7. Place the baking dish on the rack in the middle of the oven and pour the boiling water into the baking dish to a depth of 1 inch, taking care not to let the water splash the flan. Bake for 45 minutes or until the knife blade comes out clean when inserted.
8. Serve warm or cold. Before serving, loosen the edges with a knife or spatula and invert onto individual dessert plates.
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Origins of Flan
When the ancient Romans figured out how to breed chickens for eggs and meat, they quickly found they had more eggs than needed. This surplus led to the development of many new dishes.
These dishes include the dessert that we know of as flan. Back then, however, it was savory rather than sweet. Until they began adding honey, the dish had peppered eel as the primary ingredient.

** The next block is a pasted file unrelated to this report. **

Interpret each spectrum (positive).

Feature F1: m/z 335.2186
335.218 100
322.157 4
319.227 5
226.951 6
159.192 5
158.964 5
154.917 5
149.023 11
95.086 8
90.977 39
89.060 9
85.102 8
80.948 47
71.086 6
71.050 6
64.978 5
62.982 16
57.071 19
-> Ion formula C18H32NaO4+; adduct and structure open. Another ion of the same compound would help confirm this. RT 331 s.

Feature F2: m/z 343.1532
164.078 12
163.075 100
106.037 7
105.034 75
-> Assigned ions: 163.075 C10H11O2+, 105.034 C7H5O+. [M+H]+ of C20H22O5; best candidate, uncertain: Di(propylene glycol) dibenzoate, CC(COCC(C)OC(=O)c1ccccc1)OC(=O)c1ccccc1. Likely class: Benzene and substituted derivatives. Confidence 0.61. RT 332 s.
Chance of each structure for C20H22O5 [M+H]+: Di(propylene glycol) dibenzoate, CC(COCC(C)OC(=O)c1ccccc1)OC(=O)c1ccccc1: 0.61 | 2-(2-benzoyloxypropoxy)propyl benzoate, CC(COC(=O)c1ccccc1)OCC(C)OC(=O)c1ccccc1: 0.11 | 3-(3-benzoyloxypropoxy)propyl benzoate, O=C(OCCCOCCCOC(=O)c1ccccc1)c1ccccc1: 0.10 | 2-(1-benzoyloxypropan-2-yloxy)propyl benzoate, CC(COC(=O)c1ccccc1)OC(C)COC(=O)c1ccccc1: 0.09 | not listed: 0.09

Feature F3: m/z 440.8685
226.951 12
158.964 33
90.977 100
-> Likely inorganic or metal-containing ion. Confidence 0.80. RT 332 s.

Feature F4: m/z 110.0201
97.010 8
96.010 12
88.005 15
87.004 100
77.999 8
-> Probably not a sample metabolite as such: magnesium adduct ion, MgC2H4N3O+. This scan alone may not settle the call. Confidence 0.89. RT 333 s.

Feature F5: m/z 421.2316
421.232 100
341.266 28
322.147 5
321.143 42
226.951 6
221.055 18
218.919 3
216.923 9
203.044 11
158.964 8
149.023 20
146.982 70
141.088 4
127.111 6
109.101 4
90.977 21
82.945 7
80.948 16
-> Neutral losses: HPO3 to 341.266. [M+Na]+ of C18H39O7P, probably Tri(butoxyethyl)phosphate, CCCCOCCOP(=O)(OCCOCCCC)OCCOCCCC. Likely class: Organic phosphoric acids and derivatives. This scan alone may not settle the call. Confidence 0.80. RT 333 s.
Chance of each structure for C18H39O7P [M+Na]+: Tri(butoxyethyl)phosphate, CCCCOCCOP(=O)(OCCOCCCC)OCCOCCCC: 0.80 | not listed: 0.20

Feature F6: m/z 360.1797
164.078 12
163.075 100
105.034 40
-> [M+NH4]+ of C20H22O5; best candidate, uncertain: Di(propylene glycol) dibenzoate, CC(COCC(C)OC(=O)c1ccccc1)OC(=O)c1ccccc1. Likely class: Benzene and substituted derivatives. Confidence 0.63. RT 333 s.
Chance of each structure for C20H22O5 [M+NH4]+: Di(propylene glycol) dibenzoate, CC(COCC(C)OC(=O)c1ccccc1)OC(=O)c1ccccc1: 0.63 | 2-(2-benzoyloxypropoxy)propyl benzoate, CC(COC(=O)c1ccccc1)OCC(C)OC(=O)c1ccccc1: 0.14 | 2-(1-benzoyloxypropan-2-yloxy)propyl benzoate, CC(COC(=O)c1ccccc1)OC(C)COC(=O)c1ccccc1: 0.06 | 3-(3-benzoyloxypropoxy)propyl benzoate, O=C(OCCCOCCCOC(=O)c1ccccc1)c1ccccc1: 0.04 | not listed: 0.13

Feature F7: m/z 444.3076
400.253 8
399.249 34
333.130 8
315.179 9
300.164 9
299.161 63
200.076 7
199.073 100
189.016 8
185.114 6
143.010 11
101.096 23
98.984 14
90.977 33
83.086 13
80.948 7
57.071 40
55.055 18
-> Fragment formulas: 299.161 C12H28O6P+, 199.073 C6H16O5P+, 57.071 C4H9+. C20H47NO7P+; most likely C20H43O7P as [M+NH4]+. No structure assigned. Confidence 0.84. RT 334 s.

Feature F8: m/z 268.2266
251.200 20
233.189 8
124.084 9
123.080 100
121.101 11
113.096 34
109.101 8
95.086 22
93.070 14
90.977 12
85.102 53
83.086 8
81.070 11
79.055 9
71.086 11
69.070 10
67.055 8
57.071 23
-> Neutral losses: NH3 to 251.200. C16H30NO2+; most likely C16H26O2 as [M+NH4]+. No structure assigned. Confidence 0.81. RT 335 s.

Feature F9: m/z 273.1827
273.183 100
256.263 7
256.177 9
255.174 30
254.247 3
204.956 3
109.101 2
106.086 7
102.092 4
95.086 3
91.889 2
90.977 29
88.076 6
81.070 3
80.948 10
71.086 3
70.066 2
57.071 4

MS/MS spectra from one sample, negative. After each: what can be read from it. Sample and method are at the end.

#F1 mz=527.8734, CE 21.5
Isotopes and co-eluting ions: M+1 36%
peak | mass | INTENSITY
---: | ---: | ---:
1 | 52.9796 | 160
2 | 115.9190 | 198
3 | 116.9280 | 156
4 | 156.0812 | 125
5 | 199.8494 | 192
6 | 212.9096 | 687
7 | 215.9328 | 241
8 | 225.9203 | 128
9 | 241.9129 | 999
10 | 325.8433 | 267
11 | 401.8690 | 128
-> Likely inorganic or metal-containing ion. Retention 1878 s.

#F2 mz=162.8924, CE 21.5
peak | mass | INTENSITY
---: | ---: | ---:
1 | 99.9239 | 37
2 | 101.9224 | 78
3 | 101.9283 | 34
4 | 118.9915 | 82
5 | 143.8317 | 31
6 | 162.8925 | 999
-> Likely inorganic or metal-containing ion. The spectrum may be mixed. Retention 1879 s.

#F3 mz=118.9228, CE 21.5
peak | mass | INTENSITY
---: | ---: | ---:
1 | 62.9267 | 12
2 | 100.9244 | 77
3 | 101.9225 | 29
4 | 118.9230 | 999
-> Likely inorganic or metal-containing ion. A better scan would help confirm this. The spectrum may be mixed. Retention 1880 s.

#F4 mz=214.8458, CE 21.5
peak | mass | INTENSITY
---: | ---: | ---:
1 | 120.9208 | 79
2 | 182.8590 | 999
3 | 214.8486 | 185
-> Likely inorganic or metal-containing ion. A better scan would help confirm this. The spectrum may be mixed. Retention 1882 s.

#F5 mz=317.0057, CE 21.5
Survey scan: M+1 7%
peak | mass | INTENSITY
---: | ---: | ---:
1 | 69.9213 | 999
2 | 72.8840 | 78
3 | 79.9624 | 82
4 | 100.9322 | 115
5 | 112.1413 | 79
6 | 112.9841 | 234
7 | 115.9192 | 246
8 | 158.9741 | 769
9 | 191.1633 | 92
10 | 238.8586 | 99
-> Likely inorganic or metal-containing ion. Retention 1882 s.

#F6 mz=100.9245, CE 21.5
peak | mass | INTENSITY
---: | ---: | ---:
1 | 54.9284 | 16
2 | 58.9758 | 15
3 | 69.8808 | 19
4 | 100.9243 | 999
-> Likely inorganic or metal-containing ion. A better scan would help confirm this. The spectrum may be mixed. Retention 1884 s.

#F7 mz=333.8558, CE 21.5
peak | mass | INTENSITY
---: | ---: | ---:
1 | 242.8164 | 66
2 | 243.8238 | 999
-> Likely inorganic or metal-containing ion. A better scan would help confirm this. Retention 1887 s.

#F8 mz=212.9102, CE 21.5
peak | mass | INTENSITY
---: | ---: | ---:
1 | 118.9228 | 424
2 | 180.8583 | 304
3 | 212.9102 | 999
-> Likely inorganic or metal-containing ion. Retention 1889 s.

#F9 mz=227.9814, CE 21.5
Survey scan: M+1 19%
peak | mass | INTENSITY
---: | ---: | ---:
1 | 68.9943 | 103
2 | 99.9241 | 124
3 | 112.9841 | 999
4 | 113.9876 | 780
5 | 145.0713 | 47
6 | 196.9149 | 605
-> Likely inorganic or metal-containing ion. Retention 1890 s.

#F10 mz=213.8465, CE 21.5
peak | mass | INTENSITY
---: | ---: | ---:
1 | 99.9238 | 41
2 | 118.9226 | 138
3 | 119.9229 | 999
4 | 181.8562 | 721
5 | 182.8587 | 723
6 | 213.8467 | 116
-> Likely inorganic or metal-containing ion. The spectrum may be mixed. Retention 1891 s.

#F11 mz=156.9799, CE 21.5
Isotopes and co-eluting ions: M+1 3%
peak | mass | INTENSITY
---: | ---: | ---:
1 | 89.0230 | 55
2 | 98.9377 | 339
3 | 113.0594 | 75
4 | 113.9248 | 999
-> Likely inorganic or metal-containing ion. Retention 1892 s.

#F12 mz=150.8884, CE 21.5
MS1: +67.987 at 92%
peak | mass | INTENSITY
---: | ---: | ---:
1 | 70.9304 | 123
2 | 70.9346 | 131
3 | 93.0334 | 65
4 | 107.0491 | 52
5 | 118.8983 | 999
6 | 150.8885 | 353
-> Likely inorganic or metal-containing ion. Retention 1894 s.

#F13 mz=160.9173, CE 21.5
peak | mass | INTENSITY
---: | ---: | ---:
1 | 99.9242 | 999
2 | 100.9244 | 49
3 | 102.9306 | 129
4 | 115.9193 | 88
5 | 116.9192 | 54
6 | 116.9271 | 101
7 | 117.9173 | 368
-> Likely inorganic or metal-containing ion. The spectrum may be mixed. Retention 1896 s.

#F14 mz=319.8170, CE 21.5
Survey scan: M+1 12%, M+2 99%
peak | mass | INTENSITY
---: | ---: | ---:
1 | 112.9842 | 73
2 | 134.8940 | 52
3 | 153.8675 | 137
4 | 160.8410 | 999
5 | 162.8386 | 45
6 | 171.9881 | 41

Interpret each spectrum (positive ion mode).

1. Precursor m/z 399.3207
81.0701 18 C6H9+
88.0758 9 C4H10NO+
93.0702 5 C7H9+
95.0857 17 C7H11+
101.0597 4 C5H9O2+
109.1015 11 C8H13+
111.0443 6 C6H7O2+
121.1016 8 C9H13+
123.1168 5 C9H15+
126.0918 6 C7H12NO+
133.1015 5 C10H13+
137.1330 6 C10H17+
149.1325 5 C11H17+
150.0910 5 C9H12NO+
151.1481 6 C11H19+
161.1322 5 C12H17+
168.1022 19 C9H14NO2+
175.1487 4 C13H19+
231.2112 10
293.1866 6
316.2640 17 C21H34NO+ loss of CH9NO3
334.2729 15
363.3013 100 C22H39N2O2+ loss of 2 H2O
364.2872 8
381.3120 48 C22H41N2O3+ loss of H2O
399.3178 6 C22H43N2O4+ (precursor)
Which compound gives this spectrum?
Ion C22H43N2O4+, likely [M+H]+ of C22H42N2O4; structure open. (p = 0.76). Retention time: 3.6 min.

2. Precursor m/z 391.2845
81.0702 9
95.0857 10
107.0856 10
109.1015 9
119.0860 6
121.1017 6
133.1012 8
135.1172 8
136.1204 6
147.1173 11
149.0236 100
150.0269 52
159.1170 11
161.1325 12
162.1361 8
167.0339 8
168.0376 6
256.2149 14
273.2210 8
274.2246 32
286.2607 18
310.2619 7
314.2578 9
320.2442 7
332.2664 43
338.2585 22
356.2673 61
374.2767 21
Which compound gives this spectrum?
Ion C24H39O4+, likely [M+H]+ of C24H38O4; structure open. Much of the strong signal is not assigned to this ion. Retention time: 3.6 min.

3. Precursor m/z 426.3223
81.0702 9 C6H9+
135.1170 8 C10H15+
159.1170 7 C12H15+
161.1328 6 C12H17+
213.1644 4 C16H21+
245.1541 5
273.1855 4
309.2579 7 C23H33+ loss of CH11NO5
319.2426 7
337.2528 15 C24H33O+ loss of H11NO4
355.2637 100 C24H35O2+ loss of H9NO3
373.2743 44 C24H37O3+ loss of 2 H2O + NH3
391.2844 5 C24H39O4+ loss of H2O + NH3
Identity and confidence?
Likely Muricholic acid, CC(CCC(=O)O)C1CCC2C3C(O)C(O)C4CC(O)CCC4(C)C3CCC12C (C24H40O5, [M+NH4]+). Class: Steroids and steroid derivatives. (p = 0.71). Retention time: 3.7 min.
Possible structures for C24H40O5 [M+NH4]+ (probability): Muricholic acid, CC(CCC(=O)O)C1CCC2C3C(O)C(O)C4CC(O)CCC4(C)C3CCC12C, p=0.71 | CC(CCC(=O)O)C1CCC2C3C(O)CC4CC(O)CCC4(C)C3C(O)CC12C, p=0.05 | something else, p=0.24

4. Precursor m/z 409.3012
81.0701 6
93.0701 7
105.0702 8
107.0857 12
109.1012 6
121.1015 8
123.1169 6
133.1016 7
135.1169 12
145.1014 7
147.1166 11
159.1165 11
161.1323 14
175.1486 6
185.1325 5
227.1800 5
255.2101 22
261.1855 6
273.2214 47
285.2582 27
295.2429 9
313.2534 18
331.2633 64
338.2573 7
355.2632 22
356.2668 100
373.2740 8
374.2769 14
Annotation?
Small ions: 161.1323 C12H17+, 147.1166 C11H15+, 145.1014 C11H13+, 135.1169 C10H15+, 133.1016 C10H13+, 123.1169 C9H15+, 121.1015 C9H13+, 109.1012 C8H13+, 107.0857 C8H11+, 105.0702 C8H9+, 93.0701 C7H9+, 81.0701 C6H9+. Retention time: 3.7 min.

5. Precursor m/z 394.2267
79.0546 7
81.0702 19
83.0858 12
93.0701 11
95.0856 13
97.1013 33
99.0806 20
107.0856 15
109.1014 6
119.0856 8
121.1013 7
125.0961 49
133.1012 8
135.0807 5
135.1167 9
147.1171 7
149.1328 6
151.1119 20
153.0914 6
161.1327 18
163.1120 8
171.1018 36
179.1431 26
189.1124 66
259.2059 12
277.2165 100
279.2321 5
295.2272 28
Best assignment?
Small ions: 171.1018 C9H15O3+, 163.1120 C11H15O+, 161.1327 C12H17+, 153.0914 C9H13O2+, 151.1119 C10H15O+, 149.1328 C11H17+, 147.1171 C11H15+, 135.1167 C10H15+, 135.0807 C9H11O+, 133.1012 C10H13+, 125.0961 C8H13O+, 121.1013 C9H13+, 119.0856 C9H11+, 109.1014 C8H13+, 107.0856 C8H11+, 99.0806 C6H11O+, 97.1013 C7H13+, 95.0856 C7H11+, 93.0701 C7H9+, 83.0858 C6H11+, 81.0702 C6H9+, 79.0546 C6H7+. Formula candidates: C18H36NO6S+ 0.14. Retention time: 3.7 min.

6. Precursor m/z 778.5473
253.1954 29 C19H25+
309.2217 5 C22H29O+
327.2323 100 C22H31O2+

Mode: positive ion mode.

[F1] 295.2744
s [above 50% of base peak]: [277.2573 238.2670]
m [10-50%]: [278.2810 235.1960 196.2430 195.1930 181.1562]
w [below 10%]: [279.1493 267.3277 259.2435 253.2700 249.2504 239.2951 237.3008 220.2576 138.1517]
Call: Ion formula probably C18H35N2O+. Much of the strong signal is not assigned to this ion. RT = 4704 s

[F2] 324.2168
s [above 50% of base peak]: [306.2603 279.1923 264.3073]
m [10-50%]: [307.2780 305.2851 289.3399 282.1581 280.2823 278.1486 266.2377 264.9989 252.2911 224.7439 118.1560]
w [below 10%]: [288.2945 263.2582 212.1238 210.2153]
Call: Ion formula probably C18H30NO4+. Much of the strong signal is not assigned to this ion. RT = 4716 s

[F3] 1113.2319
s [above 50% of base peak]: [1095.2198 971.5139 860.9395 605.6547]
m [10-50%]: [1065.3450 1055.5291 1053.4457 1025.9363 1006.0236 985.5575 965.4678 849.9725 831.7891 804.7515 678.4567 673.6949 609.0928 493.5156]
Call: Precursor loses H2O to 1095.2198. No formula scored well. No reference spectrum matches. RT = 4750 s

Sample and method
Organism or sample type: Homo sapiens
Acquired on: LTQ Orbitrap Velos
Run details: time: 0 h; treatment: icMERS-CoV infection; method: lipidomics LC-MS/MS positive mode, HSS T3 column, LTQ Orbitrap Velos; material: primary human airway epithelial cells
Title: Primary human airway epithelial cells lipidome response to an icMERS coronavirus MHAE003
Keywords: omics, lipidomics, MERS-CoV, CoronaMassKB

As the Roman Empire expanded into Europe, they brought the dish with them. New versions and recipes sprung up in many regions, but Spain took a particular interest.
Spanish and Mexican Flan Origins
The Spanish took the standard egg, cream, sugar, and milk recipe and added a sweet caramel sauce on top. It soon became a beloved Spanish dessert, and conquistadors introduced it to the indigenous Mesoamericans.
What Mexicans did with the dish took it a step further, and they did it so well that flan is arguably known as a Mexican dessert. With flavors like coconut, chocolate, and coffee, the recipes circulated to Latin America, and their popularity grew even more.
Cookbooks from the 1600s are the first instance of published flan recipes . There are two types of flan in these books, ‘stirred’ and ‘still.’
For stirred custards, the egg mixture needs consistent stirring on a stovetop or over a fire until almost coming to a boil. By cooking in a water bath, still flan results in a thickened liquid and sometimes goes with a pastry-like crust.